Scantec: ‘Adopt low-charge NH3 to comply with HFC phasedown’

Scantec’s Stefan Jensen was in Sydney this week to make the case for low-charge, centralised DX ammonia systems as a means of complying with the global HFC phasedown.

Stefan Jensen presenting at ATMOsphere Australia 2018 in Sydney.

At ATMOsphere Australia and ARBS 2018 this week, Stefan Jensen – managing director of Scantec Refrigeration Technologies – made the case for low-charge, centralised ammonia DX systems as a means of complying with the HFC phasedown, cited system simplicity, energy performance and the minimisation of risk to occupants among their benefits.

“People who make the buying decisions generally look at their electricity bill first and foremost,” Jensen told the ATMOsphere Australia conference at Sydney’s Luna Park on 7 May.

He presented field data indicating that switching from conventional liquid overfeed NH3 to low-charge centralised DX NH3 results in Specific Energy Consumption (SEC) reductions of 18-38% depending on plant layout. “This is a result of the removal of liquid from wet return lines and risers,” he said (for more details, see his presentation on

Dual-stage central plants with distributed condensing reduce electricity bills compared to conventional liquid overfeed plants, said Jensen, citing specific NH3 inventories of 0.2-0.4 kg NH3/kW.

“The numbers speak for themselves. We now have 14 systems running in Australia, with five more under construction,” Jensen said. Of these 14 plants constructed since 2013, none have required compressor overhauls to date. No issues regarding moisture accumulation in the refrigerant have been reported thus far either.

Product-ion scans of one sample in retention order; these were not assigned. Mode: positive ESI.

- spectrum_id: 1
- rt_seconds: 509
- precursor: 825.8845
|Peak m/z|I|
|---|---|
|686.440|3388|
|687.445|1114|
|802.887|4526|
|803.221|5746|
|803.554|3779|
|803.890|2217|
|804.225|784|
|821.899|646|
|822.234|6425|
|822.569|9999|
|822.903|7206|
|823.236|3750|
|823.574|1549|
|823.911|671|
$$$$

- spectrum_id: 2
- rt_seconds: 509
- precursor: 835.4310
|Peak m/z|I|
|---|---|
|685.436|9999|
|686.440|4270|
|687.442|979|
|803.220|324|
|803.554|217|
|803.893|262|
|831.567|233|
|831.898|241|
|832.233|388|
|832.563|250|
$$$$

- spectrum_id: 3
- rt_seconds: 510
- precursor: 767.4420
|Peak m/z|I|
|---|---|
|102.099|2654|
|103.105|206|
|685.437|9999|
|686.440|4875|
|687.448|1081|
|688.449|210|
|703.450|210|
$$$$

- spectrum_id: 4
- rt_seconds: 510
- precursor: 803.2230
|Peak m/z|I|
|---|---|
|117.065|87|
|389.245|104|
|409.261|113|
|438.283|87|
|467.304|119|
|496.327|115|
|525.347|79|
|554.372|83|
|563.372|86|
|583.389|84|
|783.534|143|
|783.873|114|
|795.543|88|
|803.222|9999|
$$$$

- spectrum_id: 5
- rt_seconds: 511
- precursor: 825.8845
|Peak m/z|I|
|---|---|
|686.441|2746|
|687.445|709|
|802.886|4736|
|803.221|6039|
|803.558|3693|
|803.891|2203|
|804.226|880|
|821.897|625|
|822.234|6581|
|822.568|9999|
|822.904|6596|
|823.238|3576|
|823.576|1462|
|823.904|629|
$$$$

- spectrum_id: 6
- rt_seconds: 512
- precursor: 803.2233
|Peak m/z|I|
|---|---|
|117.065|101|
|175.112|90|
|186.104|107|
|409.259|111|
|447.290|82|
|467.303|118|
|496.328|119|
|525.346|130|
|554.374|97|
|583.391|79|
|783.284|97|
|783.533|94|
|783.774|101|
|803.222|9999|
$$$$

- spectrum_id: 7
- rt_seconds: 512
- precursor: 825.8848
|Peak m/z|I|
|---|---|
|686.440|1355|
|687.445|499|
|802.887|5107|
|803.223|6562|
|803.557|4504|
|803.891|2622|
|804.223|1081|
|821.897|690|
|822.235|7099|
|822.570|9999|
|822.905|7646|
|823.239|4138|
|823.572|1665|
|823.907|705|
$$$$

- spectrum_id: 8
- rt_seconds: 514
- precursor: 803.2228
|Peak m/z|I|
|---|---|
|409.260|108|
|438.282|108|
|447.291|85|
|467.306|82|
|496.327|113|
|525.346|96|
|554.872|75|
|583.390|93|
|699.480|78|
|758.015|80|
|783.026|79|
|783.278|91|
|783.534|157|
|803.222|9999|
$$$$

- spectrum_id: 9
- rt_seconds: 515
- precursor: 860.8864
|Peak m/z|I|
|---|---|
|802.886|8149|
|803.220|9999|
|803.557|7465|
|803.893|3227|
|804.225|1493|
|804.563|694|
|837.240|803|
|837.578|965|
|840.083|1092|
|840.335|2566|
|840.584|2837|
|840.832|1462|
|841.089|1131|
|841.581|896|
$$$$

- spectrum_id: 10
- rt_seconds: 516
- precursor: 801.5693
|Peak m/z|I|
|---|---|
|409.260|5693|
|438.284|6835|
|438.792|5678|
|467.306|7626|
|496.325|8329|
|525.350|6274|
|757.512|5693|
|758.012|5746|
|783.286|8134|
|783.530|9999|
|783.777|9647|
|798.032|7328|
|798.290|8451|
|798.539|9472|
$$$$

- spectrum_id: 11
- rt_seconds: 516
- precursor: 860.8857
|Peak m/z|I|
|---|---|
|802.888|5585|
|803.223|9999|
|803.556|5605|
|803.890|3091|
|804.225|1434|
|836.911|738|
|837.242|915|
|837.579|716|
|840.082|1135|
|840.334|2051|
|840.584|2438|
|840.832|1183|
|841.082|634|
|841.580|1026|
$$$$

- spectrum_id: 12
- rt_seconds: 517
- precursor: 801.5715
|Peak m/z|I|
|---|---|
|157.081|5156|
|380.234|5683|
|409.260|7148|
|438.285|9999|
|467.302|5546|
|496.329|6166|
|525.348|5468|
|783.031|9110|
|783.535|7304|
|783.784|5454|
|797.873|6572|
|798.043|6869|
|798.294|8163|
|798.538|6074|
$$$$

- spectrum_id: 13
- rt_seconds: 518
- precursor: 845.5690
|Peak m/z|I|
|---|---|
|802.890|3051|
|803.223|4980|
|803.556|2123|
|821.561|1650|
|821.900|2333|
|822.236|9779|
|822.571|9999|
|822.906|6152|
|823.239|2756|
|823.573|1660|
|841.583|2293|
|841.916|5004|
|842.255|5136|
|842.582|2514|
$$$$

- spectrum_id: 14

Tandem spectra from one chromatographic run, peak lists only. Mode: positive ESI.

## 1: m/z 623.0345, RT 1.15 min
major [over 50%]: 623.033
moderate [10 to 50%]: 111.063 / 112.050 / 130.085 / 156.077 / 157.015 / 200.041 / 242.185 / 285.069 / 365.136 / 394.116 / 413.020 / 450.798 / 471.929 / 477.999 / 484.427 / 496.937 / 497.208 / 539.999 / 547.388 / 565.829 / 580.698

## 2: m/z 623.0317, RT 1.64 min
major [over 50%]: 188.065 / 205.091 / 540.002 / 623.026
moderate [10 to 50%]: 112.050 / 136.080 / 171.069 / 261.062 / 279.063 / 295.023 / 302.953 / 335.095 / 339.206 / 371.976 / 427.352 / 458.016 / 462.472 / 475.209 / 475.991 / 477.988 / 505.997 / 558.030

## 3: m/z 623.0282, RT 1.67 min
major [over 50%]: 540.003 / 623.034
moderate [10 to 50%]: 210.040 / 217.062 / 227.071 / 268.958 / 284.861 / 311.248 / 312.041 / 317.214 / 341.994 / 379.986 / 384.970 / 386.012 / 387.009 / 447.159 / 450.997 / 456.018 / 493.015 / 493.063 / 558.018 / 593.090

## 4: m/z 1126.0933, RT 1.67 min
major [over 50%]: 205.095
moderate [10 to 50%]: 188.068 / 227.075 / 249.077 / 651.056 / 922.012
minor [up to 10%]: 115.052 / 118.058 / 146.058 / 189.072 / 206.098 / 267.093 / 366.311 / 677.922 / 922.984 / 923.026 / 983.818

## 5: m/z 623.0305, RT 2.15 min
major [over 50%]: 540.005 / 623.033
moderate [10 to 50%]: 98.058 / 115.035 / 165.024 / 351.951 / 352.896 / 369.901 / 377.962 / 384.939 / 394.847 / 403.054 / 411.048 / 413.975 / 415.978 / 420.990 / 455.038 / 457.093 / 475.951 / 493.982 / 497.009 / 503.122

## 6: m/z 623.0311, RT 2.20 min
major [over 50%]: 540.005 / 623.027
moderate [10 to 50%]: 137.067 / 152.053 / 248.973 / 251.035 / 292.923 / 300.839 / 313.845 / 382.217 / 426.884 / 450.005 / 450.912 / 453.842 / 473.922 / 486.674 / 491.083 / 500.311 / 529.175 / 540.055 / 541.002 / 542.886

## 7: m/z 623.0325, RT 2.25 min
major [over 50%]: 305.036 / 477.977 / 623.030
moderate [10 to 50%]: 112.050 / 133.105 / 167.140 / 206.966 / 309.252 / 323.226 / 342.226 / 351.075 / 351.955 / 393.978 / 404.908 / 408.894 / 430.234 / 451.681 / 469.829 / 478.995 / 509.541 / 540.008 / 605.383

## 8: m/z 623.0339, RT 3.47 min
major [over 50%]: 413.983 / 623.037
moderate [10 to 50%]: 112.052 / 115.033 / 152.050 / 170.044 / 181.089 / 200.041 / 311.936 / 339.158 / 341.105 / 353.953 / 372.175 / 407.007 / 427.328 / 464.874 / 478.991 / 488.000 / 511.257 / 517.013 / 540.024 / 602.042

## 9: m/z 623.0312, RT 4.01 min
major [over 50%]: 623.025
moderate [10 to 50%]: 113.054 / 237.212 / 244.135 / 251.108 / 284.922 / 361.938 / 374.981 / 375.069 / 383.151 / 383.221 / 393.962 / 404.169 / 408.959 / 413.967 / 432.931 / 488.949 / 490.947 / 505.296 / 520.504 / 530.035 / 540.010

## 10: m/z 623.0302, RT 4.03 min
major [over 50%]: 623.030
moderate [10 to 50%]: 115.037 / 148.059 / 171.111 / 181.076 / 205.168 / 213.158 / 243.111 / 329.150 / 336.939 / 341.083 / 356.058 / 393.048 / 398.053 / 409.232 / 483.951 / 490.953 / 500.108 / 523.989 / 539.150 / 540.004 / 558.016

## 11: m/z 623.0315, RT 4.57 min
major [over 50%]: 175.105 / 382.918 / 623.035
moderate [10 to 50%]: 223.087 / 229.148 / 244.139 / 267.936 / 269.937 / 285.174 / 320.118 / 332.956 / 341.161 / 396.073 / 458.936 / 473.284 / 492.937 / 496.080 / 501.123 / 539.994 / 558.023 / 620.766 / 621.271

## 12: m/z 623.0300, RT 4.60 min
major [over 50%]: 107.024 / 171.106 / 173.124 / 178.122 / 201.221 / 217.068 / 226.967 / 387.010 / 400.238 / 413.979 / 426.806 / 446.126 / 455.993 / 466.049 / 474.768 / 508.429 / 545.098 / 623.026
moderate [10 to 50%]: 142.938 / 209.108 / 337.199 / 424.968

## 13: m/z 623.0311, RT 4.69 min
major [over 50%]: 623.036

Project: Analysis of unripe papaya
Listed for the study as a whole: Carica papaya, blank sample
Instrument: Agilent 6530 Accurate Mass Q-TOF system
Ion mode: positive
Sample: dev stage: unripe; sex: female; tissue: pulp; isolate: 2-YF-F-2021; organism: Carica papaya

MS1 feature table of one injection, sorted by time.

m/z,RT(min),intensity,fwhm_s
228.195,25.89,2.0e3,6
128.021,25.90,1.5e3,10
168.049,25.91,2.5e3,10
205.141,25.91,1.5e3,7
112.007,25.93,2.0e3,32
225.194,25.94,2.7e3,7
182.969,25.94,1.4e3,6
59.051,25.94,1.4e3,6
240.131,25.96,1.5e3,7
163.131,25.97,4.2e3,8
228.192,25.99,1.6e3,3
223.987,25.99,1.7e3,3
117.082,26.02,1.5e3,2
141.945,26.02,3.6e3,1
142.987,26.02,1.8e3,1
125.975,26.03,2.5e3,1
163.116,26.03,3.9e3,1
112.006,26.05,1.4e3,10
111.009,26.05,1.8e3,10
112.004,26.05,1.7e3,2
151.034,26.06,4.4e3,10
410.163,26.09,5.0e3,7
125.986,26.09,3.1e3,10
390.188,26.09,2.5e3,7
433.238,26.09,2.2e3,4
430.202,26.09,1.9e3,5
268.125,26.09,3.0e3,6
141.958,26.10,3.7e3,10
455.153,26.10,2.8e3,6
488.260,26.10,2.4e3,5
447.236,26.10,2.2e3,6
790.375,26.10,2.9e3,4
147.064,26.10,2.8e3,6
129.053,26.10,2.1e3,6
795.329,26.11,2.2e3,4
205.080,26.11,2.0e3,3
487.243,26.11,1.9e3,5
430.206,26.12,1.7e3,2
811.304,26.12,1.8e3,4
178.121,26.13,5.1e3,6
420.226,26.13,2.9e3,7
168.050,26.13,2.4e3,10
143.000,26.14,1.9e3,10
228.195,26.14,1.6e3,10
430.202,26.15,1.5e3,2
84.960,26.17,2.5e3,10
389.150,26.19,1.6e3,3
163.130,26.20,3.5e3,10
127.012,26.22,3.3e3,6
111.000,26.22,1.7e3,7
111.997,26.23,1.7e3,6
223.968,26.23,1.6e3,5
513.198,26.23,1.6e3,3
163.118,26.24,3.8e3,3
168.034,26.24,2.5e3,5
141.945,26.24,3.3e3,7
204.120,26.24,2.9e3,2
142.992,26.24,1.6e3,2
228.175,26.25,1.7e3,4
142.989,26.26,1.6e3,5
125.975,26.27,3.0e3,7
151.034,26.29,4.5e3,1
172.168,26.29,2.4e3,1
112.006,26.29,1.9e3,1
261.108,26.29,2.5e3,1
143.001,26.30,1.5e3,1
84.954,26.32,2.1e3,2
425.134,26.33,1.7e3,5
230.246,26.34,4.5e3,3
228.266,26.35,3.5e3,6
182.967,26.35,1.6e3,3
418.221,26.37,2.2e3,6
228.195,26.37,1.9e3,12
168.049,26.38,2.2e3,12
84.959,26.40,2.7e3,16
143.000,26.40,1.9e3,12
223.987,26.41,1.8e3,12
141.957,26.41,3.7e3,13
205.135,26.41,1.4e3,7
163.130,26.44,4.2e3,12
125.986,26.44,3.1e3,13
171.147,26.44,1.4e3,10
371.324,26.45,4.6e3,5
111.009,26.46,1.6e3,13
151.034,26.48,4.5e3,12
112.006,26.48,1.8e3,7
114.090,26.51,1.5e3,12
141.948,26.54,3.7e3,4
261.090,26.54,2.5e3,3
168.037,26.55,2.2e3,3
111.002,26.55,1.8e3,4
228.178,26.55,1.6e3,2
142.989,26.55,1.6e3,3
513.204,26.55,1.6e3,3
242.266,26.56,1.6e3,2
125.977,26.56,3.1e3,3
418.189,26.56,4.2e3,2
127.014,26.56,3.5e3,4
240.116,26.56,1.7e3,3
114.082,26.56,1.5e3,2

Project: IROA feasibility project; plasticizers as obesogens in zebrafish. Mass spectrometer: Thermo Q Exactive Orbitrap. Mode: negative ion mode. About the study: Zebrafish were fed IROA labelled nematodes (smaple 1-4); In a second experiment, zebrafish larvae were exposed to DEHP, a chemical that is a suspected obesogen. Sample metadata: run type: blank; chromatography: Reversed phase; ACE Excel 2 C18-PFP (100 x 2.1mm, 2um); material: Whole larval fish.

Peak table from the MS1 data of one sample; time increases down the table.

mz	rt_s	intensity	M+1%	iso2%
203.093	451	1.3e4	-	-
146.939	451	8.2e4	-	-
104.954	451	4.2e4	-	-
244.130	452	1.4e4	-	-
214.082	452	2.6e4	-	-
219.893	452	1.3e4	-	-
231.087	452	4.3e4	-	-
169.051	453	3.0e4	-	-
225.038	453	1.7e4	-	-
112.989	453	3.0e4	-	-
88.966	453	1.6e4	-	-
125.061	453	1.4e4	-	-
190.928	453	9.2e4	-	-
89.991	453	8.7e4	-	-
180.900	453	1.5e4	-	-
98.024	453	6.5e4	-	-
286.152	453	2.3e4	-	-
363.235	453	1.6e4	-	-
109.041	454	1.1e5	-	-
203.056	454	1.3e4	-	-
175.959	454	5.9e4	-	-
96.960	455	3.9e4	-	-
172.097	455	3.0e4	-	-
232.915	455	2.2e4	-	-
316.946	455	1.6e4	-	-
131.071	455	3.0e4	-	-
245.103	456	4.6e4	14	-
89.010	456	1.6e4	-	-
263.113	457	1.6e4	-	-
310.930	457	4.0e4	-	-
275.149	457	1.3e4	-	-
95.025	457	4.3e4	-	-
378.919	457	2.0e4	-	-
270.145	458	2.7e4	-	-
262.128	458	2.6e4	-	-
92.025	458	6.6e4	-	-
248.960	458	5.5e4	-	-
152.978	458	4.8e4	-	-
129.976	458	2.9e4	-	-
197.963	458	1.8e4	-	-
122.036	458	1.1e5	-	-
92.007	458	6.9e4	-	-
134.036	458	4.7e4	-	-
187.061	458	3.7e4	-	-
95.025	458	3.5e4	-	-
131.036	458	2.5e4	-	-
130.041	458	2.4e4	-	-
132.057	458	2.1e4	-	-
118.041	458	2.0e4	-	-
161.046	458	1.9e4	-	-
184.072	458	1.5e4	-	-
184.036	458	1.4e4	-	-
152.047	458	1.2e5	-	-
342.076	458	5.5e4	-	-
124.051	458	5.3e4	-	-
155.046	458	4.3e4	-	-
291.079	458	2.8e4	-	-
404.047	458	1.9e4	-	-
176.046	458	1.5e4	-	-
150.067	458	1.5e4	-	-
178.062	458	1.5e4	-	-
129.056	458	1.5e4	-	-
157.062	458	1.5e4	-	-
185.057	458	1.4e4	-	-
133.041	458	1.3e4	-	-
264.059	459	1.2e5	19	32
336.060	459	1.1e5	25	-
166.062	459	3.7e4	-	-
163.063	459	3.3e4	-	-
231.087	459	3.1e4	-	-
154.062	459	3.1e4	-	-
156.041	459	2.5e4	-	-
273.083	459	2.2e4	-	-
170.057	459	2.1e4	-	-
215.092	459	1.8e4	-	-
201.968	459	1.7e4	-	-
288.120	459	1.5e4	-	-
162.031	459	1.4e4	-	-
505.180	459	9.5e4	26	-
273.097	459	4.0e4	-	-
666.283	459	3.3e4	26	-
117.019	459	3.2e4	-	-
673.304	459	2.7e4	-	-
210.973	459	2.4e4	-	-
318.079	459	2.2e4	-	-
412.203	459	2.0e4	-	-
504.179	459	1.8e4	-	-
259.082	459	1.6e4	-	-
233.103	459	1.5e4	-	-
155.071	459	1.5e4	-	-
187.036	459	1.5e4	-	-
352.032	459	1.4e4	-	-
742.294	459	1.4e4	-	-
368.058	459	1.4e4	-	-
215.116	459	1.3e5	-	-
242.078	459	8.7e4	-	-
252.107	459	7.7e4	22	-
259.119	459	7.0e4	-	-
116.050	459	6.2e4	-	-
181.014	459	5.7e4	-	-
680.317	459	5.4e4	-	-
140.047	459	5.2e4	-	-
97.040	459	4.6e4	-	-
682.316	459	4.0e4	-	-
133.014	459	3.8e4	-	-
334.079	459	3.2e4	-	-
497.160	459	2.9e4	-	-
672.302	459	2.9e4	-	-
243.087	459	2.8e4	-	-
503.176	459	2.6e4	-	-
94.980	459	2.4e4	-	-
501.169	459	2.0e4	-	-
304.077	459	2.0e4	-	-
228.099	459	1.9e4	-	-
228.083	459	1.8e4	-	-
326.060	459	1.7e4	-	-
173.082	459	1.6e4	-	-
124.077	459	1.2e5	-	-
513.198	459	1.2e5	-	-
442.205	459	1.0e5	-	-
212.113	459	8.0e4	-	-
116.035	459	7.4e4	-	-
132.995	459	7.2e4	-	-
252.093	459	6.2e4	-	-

He argued that capital costs of the new system build are approximately the same as conventional liquid overfeed NH3.

Once you go ammonia, you’ll never go back!
– Stefen Jensen, Scantec

Jensen told ARBS 2018 in a 10 May seminar that there are three fundamental types of low-charge ammonia systems – packages for chilling of liquid (down to approx. 0.03 kg NH3/kW), unitary equipment (0.018 kg NH3/kW), and larger central plants (0.65 kg NH3/kW).

Among the specifics of the design he presented at ARBS 2018:

  • Reciprocating compressors with VFDs for superior part-load performance and turn-down ratio.
  • VFDs on all evaporators and condenser fans.
  • Special evaporator circuiting, materials and distribution.
  • Dry expansion controlled by combination of superheat and refrigerant quality at evaporator exits.
  • No heavy liquid in the suction lines.

In these plants there are no ammonia pumps. The low and medium-temperature evaporators are fed by common high-pressure liquid line. The hot-gas defrost condensate returns by means of a high-pressure float valve to minimise the gas bypass.

The configuration also allows for adding short secondary refrigerant loops by employing low-charge DX/ NH3 glycol heat exchangers.

“The system is readily expandable,” Jensen told the ARBS 2018 audience. “You can extend vapour lines to new locations on the roof for new evaporators or glycol pipes for glycol-cooled condensing as the plant grows.”

Among likely future market trends, he cited smaller tubes that suit lower ammonia inventories, 304SS piping for low friction, high-corrosion resistance, and low-leakage probability.

“Once you go ammonia, you’ll never go back!” Jensen said.

The Air Conditioning, Refrigeration and Building Services Exhibition is taking place at the ICC in Sydney's Darling Harbour from 8-10 May.

By Andrew Williams

May 10, 2018, 02:00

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